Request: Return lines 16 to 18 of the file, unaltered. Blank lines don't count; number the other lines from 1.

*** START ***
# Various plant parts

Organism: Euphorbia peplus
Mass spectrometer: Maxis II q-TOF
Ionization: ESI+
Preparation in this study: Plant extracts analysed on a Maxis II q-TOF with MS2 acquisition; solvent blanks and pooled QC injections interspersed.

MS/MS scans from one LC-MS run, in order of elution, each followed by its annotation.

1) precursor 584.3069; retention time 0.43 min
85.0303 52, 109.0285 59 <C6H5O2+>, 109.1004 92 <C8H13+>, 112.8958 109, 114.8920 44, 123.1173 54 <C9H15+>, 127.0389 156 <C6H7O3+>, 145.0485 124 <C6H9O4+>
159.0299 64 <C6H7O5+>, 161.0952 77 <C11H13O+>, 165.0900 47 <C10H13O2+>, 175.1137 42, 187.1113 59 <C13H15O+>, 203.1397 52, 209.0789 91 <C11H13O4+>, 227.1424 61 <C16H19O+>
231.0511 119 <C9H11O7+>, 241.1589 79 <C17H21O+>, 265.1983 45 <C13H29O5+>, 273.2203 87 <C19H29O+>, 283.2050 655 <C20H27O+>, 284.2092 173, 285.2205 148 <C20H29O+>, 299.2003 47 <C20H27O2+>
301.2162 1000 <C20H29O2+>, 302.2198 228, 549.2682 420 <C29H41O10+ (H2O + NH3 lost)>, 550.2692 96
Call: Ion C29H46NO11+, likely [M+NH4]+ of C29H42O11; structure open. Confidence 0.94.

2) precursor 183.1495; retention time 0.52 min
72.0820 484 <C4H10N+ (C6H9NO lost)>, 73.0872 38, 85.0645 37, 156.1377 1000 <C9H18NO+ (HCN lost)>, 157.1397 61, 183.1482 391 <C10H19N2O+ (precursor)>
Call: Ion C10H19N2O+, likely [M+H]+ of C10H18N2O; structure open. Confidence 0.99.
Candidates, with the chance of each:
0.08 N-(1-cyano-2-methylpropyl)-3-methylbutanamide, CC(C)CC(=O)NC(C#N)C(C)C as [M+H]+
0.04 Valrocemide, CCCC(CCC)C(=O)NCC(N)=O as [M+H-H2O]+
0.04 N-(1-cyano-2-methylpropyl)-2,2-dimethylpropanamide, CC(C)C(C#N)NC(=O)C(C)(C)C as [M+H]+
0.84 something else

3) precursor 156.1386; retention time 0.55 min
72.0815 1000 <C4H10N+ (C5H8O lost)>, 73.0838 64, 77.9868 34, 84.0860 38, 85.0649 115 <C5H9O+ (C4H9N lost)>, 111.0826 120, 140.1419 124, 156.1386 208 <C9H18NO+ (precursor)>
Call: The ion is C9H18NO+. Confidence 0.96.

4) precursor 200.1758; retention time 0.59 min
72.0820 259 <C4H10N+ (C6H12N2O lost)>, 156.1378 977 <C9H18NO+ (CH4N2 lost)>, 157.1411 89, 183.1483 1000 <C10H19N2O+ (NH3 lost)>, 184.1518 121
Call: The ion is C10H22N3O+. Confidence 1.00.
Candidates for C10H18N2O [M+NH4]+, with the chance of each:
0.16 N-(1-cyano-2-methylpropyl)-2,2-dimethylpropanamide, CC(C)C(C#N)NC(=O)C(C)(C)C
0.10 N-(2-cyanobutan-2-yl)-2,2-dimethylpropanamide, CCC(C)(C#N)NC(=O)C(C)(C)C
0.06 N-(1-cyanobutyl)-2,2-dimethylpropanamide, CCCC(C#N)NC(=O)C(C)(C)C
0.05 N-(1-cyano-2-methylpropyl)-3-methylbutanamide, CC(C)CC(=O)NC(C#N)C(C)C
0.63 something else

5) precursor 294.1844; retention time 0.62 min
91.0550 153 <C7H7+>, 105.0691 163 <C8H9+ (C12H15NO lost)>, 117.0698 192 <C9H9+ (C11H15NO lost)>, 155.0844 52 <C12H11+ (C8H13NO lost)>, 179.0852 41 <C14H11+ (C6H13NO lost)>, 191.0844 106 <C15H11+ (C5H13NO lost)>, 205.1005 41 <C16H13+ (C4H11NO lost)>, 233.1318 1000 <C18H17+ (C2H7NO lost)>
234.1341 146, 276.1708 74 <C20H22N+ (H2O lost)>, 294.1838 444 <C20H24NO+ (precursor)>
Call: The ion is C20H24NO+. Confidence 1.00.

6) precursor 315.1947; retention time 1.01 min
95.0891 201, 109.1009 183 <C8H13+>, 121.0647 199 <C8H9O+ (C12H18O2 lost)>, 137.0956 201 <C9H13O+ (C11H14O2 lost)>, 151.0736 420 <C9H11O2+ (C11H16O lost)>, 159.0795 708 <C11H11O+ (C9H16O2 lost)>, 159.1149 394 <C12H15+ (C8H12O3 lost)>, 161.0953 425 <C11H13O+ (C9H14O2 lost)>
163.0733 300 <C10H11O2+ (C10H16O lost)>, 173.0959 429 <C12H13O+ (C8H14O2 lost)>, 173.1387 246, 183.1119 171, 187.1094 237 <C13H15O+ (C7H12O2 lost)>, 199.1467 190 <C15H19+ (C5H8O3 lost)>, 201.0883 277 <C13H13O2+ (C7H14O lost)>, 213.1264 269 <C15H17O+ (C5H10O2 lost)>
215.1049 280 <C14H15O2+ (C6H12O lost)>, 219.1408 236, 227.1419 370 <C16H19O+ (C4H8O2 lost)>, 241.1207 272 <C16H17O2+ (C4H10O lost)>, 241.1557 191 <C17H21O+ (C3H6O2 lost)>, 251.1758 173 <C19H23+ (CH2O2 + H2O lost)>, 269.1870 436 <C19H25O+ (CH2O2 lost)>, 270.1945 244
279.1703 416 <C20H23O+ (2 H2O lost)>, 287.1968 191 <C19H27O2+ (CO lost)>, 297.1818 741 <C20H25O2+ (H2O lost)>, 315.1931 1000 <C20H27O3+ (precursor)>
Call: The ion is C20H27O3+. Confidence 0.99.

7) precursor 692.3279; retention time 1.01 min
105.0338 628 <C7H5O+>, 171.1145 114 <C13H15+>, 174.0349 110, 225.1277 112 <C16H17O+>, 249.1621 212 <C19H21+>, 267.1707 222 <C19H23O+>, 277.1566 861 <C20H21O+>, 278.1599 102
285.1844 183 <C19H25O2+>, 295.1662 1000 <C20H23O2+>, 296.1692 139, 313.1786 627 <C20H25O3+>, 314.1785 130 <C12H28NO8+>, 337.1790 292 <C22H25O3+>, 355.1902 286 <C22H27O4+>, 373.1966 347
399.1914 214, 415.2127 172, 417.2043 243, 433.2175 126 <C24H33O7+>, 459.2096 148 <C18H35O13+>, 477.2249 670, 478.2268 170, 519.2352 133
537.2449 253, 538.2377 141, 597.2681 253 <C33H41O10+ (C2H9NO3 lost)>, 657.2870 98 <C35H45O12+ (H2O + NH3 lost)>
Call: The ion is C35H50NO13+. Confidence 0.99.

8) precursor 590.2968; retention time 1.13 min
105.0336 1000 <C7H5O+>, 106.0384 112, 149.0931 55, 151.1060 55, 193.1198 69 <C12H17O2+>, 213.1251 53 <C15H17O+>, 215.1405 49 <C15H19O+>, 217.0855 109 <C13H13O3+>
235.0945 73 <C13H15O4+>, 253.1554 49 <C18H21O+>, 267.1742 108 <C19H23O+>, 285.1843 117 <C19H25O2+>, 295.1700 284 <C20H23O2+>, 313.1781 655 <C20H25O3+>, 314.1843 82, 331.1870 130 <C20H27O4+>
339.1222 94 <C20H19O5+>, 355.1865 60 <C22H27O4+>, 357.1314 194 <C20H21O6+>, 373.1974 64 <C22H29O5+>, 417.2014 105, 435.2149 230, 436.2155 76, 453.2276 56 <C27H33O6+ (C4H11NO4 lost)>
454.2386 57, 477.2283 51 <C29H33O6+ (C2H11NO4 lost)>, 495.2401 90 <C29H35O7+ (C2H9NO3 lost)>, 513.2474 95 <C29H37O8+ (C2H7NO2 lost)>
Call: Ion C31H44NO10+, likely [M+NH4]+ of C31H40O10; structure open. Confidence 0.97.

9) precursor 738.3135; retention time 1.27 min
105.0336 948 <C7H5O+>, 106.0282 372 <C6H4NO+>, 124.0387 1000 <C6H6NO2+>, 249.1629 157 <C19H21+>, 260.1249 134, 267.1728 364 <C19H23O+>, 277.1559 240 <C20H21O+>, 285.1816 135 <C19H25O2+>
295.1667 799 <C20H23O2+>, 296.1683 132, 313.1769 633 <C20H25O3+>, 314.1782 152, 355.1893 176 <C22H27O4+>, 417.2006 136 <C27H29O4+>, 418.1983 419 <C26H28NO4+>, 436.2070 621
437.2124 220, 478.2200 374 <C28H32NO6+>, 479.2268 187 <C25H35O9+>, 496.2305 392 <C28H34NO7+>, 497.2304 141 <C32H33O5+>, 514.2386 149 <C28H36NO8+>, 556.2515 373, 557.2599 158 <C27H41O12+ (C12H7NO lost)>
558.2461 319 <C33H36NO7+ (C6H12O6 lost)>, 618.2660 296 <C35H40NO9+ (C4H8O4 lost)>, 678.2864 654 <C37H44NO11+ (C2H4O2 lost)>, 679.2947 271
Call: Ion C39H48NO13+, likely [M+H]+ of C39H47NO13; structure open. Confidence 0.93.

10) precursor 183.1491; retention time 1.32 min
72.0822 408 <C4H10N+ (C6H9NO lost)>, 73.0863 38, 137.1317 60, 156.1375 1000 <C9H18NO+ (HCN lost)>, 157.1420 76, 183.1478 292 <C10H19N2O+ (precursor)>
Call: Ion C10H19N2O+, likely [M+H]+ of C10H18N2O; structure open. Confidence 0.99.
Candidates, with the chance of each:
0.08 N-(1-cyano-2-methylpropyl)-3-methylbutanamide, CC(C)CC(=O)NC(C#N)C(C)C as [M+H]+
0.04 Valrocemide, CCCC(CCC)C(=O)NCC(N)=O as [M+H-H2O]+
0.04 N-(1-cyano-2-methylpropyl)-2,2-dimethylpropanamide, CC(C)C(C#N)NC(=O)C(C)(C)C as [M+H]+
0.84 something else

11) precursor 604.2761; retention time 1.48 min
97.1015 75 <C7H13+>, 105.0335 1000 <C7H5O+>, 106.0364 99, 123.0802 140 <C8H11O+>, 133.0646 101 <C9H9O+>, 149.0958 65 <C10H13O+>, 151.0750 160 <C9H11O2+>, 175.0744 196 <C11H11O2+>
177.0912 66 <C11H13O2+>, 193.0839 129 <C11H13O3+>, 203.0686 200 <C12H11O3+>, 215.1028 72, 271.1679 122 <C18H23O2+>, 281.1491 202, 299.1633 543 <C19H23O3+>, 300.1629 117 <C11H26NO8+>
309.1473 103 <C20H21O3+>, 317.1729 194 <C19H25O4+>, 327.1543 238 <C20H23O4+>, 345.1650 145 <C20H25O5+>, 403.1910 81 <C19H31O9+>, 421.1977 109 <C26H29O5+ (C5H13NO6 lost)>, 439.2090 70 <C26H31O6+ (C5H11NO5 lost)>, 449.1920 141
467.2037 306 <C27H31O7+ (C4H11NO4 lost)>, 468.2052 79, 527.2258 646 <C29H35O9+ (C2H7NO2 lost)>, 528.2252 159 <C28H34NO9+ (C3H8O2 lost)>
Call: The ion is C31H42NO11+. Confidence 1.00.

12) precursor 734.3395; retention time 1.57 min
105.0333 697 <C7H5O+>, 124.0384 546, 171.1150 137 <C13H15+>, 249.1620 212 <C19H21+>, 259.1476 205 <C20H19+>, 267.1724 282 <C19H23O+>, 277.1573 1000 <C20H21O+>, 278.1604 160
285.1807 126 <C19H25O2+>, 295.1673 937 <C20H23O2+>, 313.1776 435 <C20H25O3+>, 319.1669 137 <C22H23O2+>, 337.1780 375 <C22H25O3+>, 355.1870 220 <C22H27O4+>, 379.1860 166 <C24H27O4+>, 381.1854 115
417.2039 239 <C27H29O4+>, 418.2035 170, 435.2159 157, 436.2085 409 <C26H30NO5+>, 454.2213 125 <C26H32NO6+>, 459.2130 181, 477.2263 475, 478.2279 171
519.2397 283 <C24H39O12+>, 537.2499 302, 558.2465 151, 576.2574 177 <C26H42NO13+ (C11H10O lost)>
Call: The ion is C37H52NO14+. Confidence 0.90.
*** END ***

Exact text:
Candidates, with the chance of each:
0.08 N-(1-cyano-2-methylpropyl)-3-methylbutanamide, CC(C)CC(=O)NC(C#N)C(C)C as [M+H]+
0.04 Valrocemide, CCCC(CCC)C(=O)NCC(N)=O as [M+H-H2O]+